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Man kept cats in 'squalid' conditions

PUBLISHED: 10:55 12 May 2010 | UPDATED: 11:44 08 July 2010

These shocking pictures show the appalling state in which 23 cats were forced to live in a bungalow near Watton.

These shocking pictures show the appalling state in which 23 cats were forced to live in a bungalow near Watton.

The images were shown to magistrates sitting at Swaffham yesterday where David Tilley, 55, of Woodlands, Ashill, pleaded guilty to charges relating to causing unnecessary suffering and also failing to meet the welfare needs of his cats.

The court heard from the RSPCA prosecution lawyer Jonathan Eales how David Podmore, an RSPCA inspector, had discovered the situation on January 14.

In total Tilley pleaded guilty to 21 offences under the Animal Welfare Act 2006.

He was ordered to do 100 hours of unpaid work and pay full costs of £5,179 which included prosecution costs, vets bills and boarding fees.

Mr Eales explained to the court that had all of the cats been removed from the bungalow at the same time there would have been three charges in total, but because the RSPCA had needed to return to the bungalow a number of times to find all of the animals, the three initial charges were repeated for each group of cats that were found.

These three charges were failing to provide the cats with a suitable environment that was hygienic and free from hazards, failing to ensure the animals were protected from pain, injury, suffering and disease as a result of failing to control a flea infestation, and not ensuring that the cats were able to express their normal behaviour.

Mr Eales said when Mr Podmore arrived at the bungalow he found that the hallway was about a foot deep in faeces, cans and rubbish, and he saw one of the cats walking over the debris. He said the front rooms were also in a similar state to the hallway.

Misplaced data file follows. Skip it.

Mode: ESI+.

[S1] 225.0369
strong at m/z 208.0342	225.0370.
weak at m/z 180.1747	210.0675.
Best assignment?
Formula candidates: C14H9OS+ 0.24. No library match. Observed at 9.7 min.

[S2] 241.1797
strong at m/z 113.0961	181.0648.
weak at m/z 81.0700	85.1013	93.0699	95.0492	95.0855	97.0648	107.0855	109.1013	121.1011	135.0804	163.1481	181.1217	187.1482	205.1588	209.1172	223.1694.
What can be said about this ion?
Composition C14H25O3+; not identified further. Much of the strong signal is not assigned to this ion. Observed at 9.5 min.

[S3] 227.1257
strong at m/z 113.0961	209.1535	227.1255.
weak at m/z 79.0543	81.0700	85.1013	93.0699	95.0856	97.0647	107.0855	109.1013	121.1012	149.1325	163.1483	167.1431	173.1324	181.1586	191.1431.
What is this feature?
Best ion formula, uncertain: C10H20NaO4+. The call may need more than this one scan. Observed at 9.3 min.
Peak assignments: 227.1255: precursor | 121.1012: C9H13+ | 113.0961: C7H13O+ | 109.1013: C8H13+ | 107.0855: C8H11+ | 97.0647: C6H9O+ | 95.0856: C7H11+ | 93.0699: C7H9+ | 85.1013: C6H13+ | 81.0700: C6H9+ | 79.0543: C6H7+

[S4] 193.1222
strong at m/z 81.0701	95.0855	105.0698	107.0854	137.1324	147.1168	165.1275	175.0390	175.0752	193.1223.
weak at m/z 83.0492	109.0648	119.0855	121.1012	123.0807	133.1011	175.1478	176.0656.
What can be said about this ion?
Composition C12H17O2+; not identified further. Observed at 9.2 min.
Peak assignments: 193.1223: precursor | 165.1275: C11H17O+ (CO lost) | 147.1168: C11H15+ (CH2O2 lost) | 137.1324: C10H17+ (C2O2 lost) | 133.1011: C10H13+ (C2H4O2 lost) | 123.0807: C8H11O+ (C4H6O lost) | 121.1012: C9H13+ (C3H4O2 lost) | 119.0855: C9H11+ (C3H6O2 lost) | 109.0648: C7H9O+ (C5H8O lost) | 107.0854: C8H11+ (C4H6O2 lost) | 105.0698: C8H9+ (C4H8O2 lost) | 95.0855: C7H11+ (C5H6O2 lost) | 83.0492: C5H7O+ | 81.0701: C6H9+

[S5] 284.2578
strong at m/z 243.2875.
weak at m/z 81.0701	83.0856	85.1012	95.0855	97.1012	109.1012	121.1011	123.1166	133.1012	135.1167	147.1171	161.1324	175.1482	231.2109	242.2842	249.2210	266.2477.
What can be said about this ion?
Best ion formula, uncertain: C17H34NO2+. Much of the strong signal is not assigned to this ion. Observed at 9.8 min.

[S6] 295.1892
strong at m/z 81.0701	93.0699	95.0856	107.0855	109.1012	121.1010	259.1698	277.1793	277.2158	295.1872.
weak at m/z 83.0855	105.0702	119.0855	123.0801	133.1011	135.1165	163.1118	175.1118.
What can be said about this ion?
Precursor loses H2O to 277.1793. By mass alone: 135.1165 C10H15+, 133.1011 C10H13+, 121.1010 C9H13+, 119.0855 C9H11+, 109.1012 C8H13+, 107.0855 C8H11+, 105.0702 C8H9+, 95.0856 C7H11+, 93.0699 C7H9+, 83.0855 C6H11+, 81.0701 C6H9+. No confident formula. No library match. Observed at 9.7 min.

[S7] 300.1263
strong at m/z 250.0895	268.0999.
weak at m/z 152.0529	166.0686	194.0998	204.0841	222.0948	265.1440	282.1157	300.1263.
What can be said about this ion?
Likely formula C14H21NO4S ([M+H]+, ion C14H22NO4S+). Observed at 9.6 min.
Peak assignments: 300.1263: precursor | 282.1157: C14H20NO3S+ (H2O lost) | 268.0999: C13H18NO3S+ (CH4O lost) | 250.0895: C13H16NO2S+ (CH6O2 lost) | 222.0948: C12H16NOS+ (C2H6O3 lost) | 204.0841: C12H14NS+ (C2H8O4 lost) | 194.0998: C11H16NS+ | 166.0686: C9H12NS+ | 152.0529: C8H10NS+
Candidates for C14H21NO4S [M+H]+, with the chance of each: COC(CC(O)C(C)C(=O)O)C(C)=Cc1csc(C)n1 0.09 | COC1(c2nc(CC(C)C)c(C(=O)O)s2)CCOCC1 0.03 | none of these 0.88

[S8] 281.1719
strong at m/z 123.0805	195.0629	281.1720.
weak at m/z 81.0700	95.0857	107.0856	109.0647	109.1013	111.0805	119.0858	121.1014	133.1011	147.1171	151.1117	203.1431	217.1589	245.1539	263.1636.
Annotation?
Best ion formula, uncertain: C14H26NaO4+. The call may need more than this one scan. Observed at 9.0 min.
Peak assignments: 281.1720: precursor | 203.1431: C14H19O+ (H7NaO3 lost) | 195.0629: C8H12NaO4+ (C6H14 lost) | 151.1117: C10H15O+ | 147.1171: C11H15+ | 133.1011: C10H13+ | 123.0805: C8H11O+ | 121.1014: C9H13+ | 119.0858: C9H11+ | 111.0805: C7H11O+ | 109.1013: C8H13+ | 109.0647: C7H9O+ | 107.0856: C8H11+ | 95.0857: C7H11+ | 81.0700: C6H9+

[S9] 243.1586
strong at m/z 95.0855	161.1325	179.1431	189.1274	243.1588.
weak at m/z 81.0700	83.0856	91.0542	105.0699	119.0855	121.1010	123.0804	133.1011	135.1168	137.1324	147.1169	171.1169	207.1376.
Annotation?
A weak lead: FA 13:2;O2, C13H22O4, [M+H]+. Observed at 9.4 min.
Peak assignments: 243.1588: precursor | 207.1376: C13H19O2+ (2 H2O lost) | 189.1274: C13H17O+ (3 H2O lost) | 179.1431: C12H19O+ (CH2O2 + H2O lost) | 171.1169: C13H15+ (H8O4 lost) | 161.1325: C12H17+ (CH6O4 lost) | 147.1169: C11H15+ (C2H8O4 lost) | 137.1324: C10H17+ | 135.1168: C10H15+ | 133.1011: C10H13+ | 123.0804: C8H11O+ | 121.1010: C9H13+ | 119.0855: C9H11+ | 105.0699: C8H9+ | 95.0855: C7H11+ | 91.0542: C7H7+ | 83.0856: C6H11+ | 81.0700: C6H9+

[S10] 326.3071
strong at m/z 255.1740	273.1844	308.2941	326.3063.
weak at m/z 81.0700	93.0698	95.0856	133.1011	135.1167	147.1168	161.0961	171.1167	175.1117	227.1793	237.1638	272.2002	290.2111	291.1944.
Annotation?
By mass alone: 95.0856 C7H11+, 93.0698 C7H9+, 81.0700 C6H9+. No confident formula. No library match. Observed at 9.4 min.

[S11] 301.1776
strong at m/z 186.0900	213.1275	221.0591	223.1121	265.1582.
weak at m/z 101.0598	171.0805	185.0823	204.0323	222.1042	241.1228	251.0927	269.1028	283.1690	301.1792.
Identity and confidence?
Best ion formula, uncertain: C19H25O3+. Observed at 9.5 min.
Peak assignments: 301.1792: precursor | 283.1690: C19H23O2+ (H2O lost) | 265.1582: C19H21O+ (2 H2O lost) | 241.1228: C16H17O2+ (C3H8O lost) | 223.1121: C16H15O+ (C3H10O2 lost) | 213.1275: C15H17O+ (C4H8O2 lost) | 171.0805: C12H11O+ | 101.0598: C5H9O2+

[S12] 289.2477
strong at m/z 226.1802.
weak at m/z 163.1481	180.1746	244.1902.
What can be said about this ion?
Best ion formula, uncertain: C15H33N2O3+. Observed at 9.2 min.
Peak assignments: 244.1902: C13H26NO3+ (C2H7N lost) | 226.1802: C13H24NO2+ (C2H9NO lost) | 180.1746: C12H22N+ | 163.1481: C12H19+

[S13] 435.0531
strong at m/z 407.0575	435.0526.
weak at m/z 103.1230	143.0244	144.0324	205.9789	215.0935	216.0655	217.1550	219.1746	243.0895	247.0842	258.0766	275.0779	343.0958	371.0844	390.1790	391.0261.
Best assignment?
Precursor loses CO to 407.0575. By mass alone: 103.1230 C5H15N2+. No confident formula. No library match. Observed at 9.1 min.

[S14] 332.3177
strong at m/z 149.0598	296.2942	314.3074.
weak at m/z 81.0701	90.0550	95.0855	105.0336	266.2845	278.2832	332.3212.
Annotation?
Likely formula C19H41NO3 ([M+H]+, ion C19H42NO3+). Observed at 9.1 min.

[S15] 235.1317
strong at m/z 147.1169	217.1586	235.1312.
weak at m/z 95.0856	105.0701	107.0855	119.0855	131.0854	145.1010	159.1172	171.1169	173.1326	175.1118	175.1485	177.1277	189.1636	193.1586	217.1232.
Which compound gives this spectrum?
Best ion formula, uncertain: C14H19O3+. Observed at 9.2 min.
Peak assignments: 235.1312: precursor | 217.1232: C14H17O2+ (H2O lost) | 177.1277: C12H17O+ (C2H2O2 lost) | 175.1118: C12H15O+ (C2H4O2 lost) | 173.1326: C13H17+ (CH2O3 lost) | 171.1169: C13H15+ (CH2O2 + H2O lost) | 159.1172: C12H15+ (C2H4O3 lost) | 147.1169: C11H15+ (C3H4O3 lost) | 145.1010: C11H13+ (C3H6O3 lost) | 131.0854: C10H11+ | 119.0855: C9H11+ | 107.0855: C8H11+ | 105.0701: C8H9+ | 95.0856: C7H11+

When Mr Podmore forced the front door open he discovered underneath the debris was a black liquid and he was hit by the stench of ammonia and decay.

A vet's report said many of the cats were suffering from mild dermatitis and many of them were also soaked in urine and faeces, and carrying fleas.

Sally Dale, defending Tilley, said his life had been on a downward decline and spiral since his wife had died of cancer 17 years ago.

She said Tilley was an animal lover who had had animals all of his life, and she said Tilley had decided to give a home to two feral cats after the cats he had had with his wife died, and that the rest of the cats had come from these two cats.

She said the animals were always fed, that there was no deliberate attempt to cause them suffering, and that at the time the RSPCA inspector called at his home Tilley had no concept of how bad things had got.

She said the property was now being completely gutted and refurbished.

Elizabeth Hornegold, chairman of the bench, said Tilley had kept the cats in what could only be described as a disgraceful and squalid situation.

She said the pictures the bench were shown were among some of the worst pictures the bench had ever seen, and that while it was not known how long the cats had been shut in the bungalow it was clearly a significant period of time.

The only mitigating factor she said was that Tilley had not starved the cats.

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